A Thousand Splendid Suns

by Susana Fletcher

Let's re-title this book: A Thousand Wrenching Heartbreaks. If it had taken longer than the three days I spent reading this book, I might have needed a Cymbalta prescription. I felt beaten up after each reading. With each new blow, each gut wrench, I groaned and wept and waited for more. Like an emotional masochist I soaked up the raw, chilling pain and paper thin emotion. But I was not defeated; I just knew the payoff was going to be rich.

Khaled Hosseini's second novel, "A Thousand Splendid Suns", is so beautiful a misery it is worth the bearing. The story's main character, not Mariam or Laila, but the wounded and beaten Afghanistan, is a woman who has borne too many undelicate suitors. With the coming and passing of each new abuser from the Soviet occupation to the most recent Taliban, the country bears the scars and yet endures. So apropos a backdrop is this weakened capital of Kabul and the surrounding areas for the stories of Mariam and Laila, and so beautifully painted by Hosseini, that my heart broke equally for Afghanistan's woes.

"Like a compass needle that points north," Miriam's mother tells her as a child, "a man's accusing finger always finds a woman." The women of "Splendid Suns" are too strong and too delicate to have been written by the hand of a man. Hosseini's wife must have written this book. But, alas, Khaled Hosseini has worked wonders. He mentions twice "the sacrifices a mother had to make", one being virtue and the other decency. The irony is, not only did the women fail to sacrifice either, but Hosseini didn't feel the need to spell out the zillion maternal sacrifices that actually did come to pass, such as unanaesthetized caesarean surgery. His perfect descriptions of one selfless event after another do not need a delineating mark on the sacrifice list to be remembered. Truly graphic and gripping is the description of Laila, grasping the poles on either side of the caesarean operating table, her mouth gaped open for the moments before she could process the entirety of her pain.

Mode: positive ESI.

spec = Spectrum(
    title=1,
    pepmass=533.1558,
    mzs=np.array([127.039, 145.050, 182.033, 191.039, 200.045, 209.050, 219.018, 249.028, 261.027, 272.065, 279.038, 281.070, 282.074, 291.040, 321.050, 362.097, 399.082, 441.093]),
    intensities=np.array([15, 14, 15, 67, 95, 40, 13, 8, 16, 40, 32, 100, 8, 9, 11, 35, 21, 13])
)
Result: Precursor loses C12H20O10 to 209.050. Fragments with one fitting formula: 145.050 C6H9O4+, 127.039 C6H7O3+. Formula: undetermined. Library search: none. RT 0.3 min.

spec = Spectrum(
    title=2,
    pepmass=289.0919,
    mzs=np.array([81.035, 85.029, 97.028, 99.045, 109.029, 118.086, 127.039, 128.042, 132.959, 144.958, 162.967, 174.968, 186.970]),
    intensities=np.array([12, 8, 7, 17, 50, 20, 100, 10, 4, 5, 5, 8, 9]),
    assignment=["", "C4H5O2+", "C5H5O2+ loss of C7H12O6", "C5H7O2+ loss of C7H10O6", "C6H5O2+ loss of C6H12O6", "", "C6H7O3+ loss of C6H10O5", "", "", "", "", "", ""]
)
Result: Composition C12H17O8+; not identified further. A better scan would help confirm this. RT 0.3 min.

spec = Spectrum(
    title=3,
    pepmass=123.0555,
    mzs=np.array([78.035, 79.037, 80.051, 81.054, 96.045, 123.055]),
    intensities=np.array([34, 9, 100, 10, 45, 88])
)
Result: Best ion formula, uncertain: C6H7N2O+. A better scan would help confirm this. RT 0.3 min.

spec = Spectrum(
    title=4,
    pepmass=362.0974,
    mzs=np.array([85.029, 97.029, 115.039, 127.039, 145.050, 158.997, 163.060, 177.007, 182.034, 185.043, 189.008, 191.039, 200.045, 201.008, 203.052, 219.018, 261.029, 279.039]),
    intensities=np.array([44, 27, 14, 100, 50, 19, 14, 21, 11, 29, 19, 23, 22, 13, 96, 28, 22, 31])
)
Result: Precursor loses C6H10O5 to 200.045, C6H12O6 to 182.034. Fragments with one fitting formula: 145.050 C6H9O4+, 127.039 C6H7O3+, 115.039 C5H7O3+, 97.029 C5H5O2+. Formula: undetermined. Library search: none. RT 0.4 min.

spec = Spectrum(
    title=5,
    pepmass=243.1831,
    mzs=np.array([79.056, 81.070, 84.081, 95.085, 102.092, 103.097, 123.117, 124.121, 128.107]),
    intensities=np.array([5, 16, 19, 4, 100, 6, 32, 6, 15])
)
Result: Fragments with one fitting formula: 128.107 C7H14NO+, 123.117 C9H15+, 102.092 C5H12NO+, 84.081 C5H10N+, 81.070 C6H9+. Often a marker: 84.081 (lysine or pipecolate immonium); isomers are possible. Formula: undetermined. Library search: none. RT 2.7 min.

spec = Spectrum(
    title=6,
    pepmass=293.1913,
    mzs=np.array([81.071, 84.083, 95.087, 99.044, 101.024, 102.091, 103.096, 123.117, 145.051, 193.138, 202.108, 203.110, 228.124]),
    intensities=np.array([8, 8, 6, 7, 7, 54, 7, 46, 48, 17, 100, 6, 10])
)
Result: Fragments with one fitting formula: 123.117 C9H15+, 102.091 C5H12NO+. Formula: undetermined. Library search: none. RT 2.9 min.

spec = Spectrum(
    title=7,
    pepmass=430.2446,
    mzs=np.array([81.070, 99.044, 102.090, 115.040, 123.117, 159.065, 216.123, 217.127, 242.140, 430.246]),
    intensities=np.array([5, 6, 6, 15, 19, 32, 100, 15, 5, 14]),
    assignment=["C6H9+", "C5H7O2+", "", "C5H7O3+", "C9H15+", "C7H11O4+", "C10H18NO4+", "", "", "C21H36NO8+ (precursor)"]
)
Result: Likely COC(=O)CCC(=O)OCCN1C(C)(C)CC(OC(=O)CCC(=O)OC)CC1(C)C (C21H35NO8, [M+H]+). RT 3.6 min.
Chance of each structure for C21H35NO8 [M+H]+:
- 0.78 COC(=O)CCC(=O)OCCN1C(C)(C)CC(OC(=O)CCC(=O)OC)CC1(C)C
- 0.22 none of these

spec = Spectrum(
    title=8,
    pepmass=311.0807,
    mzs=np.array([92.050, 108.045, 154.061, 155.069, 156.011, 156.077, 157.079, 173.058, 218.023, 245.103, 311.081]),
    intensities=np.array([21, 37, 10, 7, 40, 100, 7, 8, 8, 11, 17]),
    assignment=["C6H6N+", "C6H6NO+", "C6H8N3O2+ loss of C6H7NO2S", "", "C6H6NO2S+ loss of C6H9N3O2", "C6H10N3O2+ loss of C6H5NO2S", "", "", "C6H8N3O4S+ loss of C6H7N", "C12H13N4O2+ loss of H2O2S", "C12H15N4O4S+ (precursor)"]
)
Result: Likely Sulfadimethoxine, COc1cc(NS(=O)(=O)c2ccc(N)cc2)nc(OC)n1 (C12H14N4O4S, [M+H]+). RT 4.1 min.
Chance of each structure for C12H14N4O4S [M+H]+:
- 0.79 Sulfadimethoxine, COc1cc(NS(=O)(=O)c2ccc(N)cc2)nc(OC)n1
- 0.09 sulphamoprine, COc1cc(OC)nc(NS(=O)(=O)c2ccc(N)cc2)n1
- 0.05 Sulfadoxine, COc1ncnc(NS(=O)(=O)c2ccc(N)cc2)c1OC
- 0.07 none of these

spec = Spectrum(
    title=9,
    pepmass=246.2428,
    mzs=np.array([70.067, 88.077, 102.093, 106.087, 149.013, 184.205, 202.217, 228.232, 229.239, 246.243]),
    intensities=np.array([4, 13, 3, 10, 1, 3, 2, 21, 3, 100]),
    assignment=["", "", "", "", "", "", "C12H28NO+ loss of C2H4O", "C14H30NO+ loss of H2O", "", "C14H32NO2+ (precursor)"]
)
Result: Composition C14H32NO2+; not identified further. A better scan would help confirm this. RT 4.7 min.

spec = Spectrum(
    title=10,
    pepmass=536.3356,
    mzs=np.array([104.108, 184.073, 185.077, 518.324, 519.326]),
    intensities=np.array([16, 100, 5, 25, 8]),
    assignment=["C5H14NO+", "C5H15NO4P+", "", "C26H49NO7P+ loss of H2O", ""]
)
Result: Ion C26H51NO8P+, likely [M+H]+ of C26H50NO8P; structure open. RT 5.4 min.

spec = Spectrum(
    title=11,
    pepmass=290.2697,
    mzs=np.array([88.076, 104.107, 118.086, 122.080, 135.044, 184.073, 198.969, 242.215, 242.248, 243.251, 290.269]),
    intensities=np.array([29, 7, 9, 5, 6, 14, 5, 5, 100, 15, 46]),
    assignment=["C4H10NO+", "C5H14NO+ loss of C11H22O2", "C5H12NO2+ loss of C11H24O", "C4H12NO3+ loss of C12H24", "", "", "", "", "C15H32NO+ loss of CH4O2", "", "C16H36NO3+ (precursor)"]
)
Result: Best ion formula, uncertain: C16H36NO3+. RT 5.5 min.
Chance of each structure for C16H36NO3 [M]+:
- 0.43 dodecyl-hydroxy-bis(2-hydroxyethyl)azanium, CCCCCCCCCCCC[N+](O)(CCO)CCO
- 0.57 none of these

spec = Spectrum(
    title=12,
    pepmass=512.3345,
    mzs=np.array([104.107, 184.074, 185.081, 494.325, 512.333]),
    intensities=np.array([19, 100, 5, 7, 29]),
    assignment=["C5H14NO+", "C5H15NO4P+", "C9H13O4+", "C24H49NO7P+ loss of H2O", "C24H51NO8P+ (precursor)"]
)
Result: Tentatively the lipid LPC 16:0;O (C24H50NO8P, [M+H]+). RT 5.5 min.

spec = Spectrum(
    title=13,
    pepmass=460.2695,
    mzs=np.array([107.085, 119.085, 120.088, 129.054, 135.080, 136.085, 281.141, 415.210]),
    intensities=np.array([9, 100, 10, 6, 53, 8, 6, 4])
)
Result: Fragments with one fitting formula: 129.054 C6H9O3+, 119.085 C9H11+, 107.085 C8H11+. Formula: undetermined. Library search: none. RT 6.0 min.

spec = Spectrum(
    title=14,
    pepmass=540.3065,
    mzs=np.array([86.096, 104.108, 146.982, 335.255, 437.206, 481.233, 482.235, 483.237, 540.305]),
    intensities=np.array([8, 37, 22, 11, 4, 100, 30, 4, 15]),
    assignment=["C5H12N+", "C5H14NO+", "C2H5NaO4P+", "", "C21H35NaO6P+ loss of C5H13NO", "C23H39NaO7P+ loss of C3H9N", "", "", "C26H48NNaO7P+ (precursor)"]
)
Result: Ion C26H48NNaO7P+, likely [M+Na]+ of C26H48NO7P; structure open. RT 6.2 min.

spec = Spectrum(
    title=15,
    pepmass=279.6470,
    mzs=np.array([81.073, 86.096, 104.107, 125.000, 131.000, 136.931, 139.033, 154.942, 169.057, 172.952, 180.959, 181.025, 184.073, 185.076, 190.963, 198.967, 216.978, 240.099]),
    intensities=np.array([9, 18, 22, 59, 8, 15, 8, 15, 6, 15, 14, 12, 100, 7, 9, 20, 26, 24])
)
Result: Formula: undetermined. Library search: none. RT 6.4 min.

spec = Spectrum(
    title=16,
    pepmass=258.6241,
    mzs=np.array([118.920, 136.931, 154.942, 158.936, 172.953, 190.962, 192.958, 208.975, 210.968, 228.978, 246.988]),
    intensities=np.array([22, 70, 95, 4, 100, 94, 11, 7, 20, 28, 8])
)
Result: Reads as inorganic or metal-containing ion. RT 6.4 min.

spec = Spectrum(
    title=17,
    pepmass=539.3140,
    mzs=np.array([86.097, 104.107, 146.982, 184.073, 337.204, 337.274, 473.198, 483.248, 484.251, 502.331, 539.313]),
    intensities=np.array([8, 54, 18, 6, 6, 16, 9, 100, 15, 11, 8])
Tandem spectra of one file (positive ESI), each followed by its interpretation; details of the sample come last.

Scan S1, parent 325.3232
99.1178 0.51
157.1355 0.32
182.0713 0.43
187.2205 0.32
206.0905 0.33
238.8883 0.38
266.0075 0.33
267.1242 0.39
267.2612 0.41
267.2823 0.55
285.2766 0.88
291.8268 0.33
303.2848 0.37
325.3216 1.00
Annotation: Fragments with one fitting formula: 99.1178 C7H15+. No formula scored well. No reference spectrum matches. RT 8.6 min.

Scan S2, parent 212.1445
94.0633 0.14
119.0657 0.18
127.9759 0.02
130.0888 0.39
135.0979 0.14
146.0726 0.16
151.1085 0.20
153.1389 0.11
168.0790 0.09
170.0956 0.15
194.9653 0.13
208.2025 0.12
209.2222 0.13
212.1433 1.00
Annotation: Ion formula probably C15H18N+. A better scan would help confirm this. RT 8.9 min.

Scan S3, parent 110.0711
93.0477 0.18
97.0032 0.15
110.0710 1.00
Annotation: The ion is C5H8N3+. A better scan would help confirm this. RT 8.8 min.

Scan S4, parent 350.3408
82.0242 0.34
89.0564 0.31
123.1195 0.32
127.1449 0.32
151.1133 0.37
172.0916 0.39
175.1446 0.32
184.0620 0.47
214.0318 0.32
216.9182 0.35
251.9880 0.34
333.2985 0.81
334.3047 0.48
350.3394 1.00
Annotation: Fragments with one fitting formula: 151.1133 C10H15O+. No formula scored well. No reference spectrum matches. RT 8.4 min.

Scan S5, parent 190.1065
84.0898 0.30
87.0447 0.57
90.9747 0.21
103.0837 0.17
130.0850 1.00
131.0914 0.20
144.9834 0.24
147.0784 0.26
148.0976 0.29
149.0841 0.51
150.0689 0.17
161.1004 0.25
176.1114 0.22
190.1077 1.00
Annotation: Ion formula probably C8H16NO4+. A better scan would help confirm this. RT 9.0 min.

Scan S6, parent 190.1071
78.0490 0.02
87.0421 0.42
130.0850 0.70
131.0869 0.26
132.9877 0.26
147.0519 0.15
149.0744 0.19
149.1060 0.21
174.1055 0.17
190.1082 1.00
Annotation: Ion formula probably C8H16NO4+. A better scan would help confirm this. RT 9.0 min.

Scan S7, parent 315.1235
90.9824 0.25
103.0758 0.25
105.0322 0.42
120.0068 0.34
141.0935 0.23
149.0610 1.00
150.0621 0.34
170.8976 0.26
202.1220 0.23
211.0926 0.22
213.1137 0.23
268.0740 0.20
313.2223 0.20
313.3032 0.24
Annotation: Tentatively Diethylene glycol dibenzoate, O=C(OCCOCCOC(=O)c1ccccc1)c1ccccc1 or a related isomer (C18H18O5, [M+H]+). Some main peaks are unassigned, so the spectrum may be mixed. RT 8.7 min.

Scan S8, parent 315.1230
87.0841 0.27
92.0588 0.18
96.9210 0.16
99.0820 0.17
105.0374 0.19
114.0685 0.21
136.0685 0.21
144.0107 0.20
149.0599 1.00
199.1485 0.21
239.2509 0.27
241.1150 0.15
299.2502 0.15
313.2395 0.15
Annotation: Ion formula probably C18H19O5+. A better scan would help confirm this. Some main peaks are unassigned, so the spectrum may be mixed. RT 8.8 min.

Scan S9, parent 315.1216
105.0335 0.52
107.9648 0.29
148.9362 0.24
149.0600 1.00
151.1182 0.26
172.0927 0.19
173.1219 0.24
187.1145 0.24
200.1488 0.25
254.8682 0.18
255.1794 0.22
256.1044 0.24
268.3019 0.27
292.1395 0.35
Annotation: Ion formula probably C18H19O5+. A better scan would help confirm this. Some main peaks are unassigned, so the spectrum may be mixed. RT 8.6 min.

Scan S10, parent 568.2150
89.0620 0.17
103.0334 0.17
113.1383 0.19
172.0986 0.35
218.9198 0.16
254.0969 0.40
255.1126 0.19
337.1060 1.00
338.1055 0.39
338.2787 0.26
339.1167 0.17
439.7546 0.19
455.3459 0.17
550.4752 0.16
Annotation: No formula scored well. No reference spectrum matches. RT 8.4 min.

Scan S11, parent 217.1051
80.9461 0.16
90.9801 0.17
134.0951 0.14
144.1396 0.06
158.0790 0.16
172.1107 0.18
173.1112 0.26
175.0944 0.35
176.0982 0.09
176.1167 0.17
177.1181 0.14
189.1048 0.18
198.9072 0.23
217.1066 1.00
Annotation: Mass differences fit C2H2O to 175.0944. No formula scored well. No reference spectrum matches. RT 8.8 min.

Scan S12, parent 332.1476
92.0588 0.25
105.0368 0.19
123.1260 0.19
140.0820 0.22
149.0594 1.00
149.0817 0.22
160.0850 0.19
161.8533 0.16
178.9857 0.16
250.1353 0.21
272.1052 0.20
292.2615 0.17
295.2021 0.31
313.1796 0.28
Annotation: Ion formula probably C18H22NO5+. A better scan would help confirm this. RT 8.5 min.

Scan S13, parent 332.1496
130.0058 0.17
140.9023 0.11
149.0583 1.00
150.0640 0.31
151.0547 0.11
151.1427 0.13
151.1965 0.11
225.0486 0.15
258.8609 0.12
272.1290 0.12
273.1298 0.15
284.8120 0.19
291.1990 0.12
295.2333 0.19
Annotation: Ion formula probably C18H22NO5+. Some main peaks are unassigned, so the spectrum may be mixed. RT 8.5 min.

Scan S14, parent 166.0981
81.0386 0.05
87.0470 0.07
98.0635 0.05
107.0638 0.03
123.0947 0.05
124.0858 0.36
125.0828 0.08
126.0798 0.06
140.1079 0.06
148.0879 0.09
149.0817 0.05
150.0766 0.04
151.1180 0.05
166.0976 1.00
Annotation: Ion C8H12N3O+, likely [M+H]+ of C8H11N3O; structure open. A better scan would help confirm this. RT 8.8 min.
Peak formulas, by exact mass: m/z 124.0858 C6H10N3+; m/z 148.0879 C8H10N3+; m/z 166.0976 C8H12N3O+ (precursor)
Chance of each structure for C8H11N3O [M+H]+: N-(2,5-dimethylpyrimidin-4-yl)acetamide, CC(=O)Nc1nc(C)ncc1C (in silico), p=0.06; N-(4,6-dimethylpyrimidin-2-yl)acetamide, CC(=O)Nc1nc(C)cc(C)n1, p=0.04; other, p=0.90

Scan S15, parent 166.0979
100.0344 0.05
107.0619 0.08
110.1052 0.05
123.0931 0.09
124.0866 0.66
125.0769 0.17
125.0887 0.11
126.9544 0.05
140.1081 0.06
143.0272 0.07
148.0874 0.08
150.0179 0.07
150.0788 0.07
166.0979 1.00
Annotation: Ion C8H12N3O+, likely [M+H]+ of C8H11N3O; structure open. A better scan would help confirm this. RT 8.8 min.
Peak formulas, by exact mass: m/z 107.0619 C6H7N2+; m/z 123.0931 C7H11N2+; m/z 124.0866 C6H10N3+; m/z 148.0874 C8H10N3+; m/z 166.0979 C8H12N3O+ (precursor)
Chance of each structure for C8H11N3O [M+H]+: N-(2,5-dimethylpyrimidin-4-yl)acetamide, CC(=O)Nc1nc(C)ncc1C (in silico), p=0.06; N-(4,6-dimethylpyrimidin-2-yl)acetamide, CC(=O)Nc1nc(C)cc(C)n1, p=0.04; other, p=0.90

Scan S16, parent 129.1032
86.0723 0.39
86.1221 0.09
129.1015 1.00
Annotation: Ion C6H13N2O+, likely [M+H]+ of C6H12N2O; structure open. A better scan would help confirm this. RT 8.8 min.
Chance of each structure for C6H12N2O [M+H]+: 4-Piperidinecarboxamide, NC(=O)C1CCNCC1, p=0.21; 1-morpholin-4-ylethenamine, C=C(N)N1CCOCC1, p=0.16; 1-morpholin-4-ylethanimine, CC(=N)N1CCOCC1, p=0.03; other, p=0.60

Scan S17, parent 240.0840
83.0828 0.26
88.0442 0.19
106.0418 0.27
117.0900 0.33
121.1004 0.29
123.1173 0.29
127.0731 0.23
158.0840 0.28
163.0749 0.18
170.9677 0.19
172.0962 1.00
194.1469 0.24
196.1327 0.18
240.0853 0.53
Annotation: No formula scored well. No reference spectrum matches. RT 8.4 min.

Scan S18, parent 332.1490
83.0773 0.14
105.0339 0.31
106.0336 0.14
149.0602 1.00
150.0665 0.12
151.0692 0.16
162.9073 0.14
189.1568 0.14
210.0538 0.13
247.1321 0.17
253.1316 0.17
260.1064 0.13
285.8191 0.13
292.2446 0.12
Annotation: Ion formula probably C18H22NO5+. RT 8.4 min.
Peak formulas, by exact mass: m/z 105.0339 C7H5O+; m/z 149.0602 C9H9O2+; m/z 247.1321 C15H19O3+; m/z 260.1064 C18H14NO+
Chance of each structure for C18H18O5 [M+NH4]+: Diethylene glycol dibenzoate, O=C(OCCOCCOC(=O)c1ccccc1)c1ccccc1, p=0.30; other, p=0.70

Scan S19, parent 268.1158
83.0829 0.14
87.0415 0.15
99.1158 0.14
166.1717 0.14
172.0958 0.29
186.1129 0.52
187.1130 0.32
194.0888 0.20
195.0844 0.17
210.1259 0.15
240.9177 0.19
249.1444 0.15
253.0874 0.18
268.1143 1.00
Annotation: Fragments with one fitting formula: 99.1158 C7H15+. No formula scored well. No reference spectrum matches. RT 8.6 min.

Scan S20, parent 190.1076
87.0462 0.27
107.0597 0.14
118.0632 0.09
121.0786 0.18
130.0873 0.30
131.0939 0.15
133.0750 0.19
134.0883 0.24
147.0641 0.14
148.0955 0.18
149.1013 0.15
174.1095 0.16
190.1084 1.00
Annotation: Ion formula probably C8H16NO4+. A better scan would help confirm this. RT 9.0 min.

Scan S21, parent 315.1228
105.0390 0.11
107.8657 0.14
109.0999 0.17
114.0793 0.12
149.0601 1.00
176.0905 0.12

"A Thousand Splendid Suns" captivated my reading life, and I was happy to surrender. I shouted. I wept aloud. I groaned. I laughed. I sucked in my breath. And at the end, I sighed with the same painful joy that beswept Laila at the end of the book. The disbelief at all that had taken place. The wounds that would take time to heal. The relief that life was now and forever different. And those were just my emotions.

By Khaled Hosseini.
372 pp. Riverhead Books. $25.95.

A Thousand Splendid Suns

1 comment:

  1. A beautiful review of such a powerful book. I too was full of emotion while reading this book. I couldn't put it down, yet at times felt that if I didn't I would simply have an emotional breakdown. I loved The Kite Runner as well.

    Thank you so much for all the great reviews. I am definitely making my list and heading to the library!